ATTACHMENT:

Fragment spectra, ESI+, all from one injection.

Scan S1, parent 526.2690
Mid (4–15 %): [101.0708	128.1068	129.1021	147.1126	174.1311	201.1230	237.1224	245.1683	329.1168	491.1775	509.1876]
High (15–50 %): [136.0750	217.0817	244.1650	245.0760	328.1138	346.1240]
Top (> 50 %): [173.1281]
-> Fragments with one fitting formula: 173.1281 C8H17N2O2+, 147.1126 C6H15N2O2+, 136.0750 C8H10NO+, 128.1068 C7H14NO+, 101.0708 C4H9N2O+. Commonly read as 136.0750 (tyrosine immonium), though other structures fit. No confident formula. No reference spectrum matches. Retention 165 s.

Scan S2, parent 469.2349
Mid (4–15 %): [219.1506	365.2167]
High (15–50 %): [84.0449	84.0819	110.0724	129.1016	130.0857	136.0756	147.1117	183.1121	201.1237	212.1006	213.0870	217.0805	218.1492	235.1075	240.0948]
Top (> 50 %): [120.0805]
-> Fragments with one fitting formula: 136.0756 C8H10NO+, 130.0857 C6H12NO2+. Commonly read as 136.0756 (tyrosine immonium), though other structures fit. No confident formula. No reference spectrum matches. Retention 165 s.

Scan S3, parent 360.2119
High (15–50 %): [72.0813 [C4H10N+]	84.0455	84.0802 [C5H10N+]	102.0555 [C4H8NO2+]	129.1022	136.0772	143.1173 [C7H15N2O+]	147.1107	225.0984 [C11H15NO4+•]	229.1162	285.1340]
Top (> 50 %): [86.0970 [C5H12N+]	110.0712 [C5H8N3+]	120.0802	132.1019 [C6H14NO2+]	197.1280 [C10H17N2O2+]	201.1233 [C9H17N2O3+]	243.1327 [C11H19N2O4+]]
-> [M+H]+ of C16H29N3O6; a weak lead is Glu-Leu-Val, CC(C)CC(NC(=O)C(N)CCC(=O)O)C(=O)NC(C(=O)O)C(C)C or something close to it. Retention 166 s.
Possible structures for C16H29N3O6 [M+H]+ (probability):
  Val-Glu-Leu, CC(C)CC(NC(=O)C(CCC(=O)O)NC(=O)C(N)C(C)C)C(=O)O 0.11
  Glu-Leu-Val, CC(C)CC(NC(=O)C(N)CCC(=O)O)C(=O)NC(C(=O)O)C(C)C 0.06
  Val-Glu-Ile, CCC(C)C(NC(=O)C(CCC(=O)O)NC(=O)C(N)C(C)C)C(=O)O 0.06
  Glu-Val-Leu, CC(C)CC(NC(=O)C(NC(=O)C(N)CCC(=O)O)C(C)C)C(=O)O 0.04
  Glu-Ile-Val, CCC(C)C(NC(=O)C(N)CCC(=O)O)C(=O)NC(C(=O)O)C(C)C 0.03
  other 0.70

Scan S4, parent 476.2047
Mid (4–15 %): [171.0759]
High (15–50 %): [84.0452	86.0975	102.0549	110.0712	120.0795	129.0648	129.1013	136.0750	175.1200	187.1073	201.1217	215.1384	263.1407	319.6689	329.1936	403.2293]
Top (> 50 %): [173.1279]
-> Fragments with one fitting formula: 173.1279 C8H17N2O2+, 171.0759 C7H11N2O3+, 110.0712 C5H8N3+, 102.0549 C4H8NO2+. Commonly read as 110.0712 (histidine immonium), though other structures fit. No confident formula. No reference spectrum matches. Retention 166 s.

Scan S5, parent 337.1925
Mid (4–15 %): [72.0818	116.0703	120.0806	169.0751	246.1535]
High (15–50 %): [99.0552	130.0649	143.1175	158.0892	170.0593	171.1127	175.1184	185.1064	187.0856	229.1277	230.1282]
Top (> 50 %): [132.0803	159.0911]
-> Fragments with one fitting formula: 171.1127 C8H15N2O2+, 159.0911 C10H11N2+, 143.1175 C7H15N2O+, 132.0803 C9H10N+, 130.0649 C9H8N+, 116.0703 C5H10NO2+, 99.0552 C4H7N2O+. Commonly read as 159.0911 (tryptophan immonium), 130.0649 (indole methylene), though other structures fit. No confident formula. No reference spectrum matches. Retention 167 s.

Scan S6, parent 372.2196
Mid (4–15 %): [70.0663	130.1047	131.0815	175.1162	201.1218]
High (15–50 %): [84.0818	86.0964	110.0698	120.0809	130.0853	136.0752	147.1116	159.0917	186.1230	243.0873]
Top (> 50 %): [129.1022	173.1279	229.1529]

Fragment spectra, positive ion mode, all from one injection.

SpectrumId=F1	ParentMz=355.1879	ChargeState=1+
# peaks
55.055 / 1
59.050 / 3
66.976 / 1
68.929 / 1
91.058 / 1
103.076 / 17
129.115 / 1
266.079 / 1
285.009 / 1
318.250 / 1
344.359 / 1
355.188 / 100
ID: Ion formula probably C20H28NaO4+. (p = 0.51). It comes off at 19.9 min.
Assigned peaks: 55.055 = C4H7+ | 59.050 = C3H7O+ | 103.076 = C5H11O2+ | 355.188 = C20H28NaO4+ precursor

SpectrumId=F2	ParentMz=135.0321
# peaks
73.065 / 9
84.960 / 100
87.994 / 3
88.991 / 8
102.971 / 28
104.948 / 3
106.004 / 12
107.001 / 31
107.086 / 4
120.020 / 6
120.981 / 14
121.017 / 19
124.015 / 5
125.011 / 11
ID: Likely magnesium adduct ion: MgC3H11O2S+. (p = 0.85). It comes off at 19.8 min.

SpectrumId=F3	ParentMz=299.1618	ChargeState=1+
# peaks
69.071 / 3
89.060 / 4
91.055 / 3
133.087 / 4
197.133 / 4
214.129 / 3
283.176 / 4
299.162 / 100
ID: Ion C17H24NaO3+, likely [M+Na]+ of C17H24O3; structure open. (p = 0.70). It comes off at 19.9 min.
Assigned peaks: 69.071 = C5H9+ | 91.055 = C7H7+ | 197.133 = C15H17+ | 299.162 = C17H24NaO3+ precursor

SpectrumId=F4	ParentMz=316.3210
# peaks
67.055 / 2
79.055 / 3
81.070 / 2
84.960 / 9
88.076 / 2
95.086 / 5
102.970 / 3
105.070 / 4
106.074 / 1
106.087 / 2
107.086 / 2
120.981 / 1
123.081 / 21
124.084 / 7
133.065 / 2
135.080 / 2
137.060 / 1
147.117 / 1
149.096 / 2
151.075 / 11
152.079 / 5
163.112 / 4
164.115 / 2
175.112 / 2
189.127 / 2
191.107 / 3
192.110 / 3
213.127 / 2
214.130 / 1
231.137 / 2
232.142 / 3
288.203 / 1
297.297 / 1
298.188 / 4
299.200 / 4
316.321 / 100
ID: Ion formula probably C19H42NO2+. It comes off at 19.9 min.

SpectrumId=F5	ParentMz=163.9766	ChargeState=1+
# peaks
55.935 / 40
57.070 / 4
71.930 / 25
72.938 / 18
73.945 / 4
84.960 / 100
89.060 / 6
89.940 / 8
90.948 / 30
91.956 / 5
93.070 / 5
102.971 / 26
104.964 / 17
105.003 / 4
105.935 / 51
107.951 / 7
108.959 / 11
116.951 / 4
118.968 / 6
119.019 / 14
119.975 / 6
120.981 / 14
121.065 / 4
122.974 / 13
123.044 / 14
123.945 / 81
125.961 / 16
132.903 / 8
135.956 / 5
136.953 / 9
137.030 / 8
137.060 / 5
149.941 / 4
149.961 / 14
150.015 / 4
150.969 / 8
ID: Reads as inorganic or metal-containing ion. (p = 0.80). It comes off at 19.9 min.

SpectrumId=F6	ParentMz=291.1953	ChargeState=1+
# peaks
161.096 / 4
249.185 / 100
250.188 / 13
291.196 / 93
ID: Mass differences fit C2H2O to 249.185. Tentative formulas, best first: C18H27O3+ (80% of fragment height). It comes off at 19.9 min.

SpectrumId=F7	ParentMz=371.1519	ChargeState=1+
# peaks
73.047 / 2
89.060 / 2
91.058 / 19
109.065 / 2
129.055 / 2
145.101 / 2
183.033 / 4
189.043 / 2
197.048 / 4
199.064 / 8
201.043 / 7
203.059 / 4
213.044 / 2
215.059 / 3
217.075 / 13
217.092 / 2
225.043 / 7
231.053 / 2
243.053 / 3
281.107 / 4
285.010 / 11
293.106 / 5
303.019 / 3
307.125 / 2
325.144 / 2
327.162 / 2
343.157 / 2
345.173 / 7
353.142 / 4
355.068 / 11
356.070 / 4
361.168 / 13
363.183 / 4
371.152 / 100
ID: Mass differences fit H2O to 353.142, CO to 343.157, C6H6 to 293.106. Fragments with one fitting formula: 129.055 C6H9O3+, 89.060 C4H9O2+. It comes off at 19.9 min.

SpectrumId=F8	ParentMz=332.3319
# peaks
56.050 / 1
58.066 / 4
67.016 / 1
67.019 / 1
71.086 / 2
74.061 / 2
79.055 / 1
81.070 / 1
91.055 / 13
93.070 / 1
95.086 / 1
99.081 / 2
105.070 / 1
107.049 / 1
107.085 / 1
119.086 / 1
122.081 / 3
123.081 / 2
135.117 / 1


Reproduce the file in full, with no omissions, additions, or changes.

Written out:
Fragment spectra, ESI+, all from one injection.

Scan S1, parent 526.2690
Mid (4–15 %): [101.0708	128.1068	129.1021	147.1126	174.1311	201.1230	237.1224	245.1683	329.1168	491.1775	509.1876]
High (15–50 %): [136.0750	217.0817	244.1650	245.0760	328.1138	346.1240]
Top (> 50 %): [173.1281]
-> Fragments with one fitting formula: 173.1281 C8H17N2O2+, 147.1126 C6H15N2O2+, 136.0750 C8H10NO+, 128.1068 C7H14NO+, 101.0708 C4H9N2O+. Commonly read as 136.0750 (tyrosine immonium), though other structures fit. No confident formula. No reference spectrum matches. Retention 165 s.

Scan S2, parent 469.2349
Mid (4–15 %): [219.1506	365.2167]
High (15–50 %): [84.0449	84.0819	110.0724	129.1016	130.0857	136.0756	147.1117	183.1121	201.1237	212.1006	213.0870	217.0805	218.1492	235.1075	240.0948]
Top (> 50 %): [120.0805]
-> Fragments with one fitting formula: 136.0756 C8H10NO+, 130.0857 C6H12NO2+. Commonly read as 136.0756 (tyrosine immonium), though other structures fit. No confident formula. No reference spectrum matches. Retention 165 s.

Scan S3, parent 360.2119
High (15–50 %): [72.0813 [C4H10N+]	84.0455	84.0802 [C5H10N+]	102.0555 [C4H8NO2+]	129.1022	136.0772	143.1173 [C7H15N2O+]	147.1107	225.0984 [C11H15NO4+•]	229.1162	285.1340]
Top (> 50 %): [86.0970 [C5H12N+]	110.0712 [C5H8N3+]	120.0802	132.1019 [C6H14NO2+]	197.1280 [C10H17N2O2+]	201.1233 [C9H17N2O3+]	243.1327 [C11H19N2O4+]]
-> [M+H]+ of C16H29N3O6; a weak lead is Glu-Leu-Val, CC(C)CC(NC(=O)C(N)CCC(=O)O)C(=O)NC(C(=O)O)C(C)C or something close to it. Retention 166 s.
Possible structures for C16H29N3O6 [M+H]+ (probability):
  Val-Glu-Leu, CC(C)CC(NC(=O)C(CCC(=O)O)NC(=O)C(N)C(C)C)C(=O)O 0.11
  Glu-Leu-Val, CC(C)CC(NC(=O)C(N)CCC(=O)O)C(=O)NC(C(=O)O)C(C)C 0.06
  Val-Glu-Ile, CCC(C)C(NC(=O)C(CCC(=O)O)NC(=O)C(N)C(C)C)C(=O)O 0.06
  Glu-Val-Leu, CC(C)CC(NC(=O)C(NC(=O)C(N)CCC(=O)O)C(C)C)C(=O)O 0.04
  Glu-Ile-Val, CCC(C)C(NC(=O)C(N)CCC(=O)O)C(=O)NC(C(=O)O)C(C)C 0.03
  other 0.70

Scan S4, parent 476.2047
Mid (4–15 %): [171.0759]
High (15–50 %): [84.0452	86.0975	102.0549	110.0712	120.0795	129.0648	129.1013	136.0750	175.1200	187.1073	201.1217	215.1384	263.1407	319.6689	329.1936	403.2293]
Top (> 50 %): [173.1279]
-> Fragments with one fitting formula: 173.1279 C8H17N2O2+, 171.0759 C7H11N2O3+, 110.0712 C5H8N3+, 102.0549 C4H8NO2+. Commonly read as 110.0712 (histidine immonium), though other structures fit. No confident formula. No reference spectrum matches. Retention 166 s.

Scan S5, parent 337.1925
Mid (4–15 %): [72.0818	116.0703	120.0806	169.0751	246.1535]
High (15–50 %): [99.0552	130.0649	143.1175	158.0892	170.0593	171.1127	175.1184	185.1064	187.0856	229.1277	230.1282]
Top (> 50 %): [132.0803	159.0911]
-> Fragments with one fitting formula: 171.1127 C8H15N2O2+, 159.0911 C10H11N2+, 143.1175 C7H15N2O+, 132.0803 C9H10N+, 130.0649 C9H8N+, 116.0703 C5H10NO2+, 99.0552 C4H7N2O+. Commonly read as 159.0911 (tryptophan immonium), 130.0649 (indole methylene), though other structures fit. No confident formula. No reference spectrum matches. Retention 167 s.

Scan S6, parent 372.2196
Mid (4–15 %): [70.0663	130.1047	131.0815	175.1162	201.1218]
High (15–50 %): [84.0818	86.0964	110.0698	120.0809	130.0853	136.0752	147.1116	159.0917	186.1230	243.0873]
Top (> 50 %): [129.1022	173.1279	229.1529]

Fragment spectra, positive ion mode, all from one injection.

SpectrumId=F1	ParentMz=355.1879	ChargeState=1+
# peaks
55.055 / 1
59.050 / 3
66.976 / 1
68.929 / 1
91.058 / 1
103.076 / 17
129.115 / 1
266.079 / 1
285.009 / 1
318.250 / 1
344.359 / 1
355.188 / 100
ID: Ion formula probably C20H28NaO4+. (p = 0.51). It comes off at 19.9 min.
Assigned peaks: 55.055 = C4H7+ | 59.050 = C3H7O+ | 103.076 = C5H11O2+ | 355.188 = C20H28NaO4+ precursor

SpectrumId=F2	ParentMz=135.0321
# peaks
73.065 / 9
84.960 / 100
87.994 / 3
88.991 / 8
102.971 / 28
104.948 / 3
106.004 / 12
107.001 / 31
107.086 / 4
120.020 / 6
120.981 / 14
121.017 / 19
124.015 / 5
125.011 / 11
ID: Likely magnesium adduct ion: MgC3H11O2S+. (p = 0.85). It comes off at 19.8 min.

SpectrumId=F3	ParentMz=299.1618	ChargeState=1+
# peaks
69.071 / 3
89.060 / 4
91.055 / 3
133.087 / 4
197.133 / 4
214.129 / 3
283.176 / 4
299.162 / 100
ID: Ion C17H24NaO3+, likely [M+Na]+ of C17H24O3; structure open. (p = 0.70). It comes off at 19.9 min.
Assigned peaks: 69.071 = C5H9+ | 91.055 = C7H7+ | 197.133 = C15H17+ | 299.162 = C17H24NaO3+ precursor

SpectrumId=F4	ParentMz=316.3210
# peaks
67.055 / 2
79.055 / 3
81.070 / 2
84.960 / 9
88.076 / 2
95.086 / 5
102.970 / 3
105.070 / 4
106.074 / 1
106.087 / 2
107.086 / 2
120.981 / 1
123.081 / 21
124.084 / 7
133.065 / 2
135.080 / 2
137.060 / 1
147.117 / 1
149.096 / 2
151.075 / 11
152.079 / 5
163.112 / 4
164.115 / 2
175.112 / 2
189.127 / 2
191.107 / 3
192.110 / 3
213.127 / 2
214.130 / 1
231.137 / 2
232.142 / 3
288.203 / 1
297.297 / 1
298.188 / 4
299.200 / 4
316.321 / 100
ID: Ion formula probably C19H42NO2+. It comes off at 19.9 min.

SpectrumId=F5	ParentMz=163.9766	ChargeState=1+
# peaks
55.935 / 40
57.070 / 4
71.930 / 25
72.938 / 18
73.945 / 4
84.960 / 100
89.060 / 6
89.940 / 8
90.948 / 30
91.956 / 5
93.070 / 5
102.971 / 26
104.964 / 17
105.003 / 4
105.935 / 51
107.951 / 7
108.959 / 11
116.951 / 4
118.968 / 6
119.019 / 14
119.975 / 6
120.981 / 14
121.065 / 4
122.974 / 13
123.044 / 14
123.945 / 81
125.961 / 16
132.903 / 8
135.956 / 5
136.953 / 9
137.030 / 8
137.060 / 5
149.941 / 4
149.961 / 14
150.015 / 4
150.969 / 8
ID: Reads as inorganic or metal-containing ion. (p = 0.80). It comes off at 19.9 min.

SpectrumId=F6	ParentMz=291.1953	ChargeState=1+
# peaks
161.096 / 4
249.185 / 100
250.188 / 13
291.196 / 93
ID: Mass differences fit C2H2O to 249.185. Tentative formulas, best first: C18H27O3+ (80% of fragment height). It comes off at 19.9 min.

SpectrumId=F7	ParentMz=371.1519	ChargeState=1+
# peaks
73.047 / 2
89.060 / 2
91.058 / 19
109.065 / 2
129.055 / 2
145.101 / 2
183.033 / 4
189.043 / 2
197.048 / 4
199.064 / 8
201.043 / 7
203.059 / 4
213.044 / 2
215.059 / 3
217.075 / 13
217.092 / 2
225.043 / 7
231.053 / 2
243.053 / 3
281.107 / 4
285.010 / 11
293.106 / 5
303.019 / 3
307.125 / 2
325.144 / 2
327.162 / 2
343.157 / 2
345.173 / 7
353.142 / 4
355.068 / 11
356.070 / 4
361.168 / 13
363.183 / 4
371.152 / 100
ID: Mass differences fit H2O to 353.142, CO to 343.157, C6H6 to 293.106. Fragments with one fitting formula: 129.055 C6H9O3+, 89.060 C4H9O2+. It comes off at 19.9 min.

SpectrumId=F8	ParentMz=332.3319
# peaks
56.050 / 1
58.066 / 4
67.016 / 1
67.019 / 1
71.086 / 2
74.061 / 2
79.055 / 1
81.070 / 1
91.055 / 13
93.070 / 1
95.086 / 1
99.081 / 2
105.070 / 1
107.049 / 1
107.085 / 1
119.086 / 1
122.081 / 3
123.081 / 2
135.117 / 1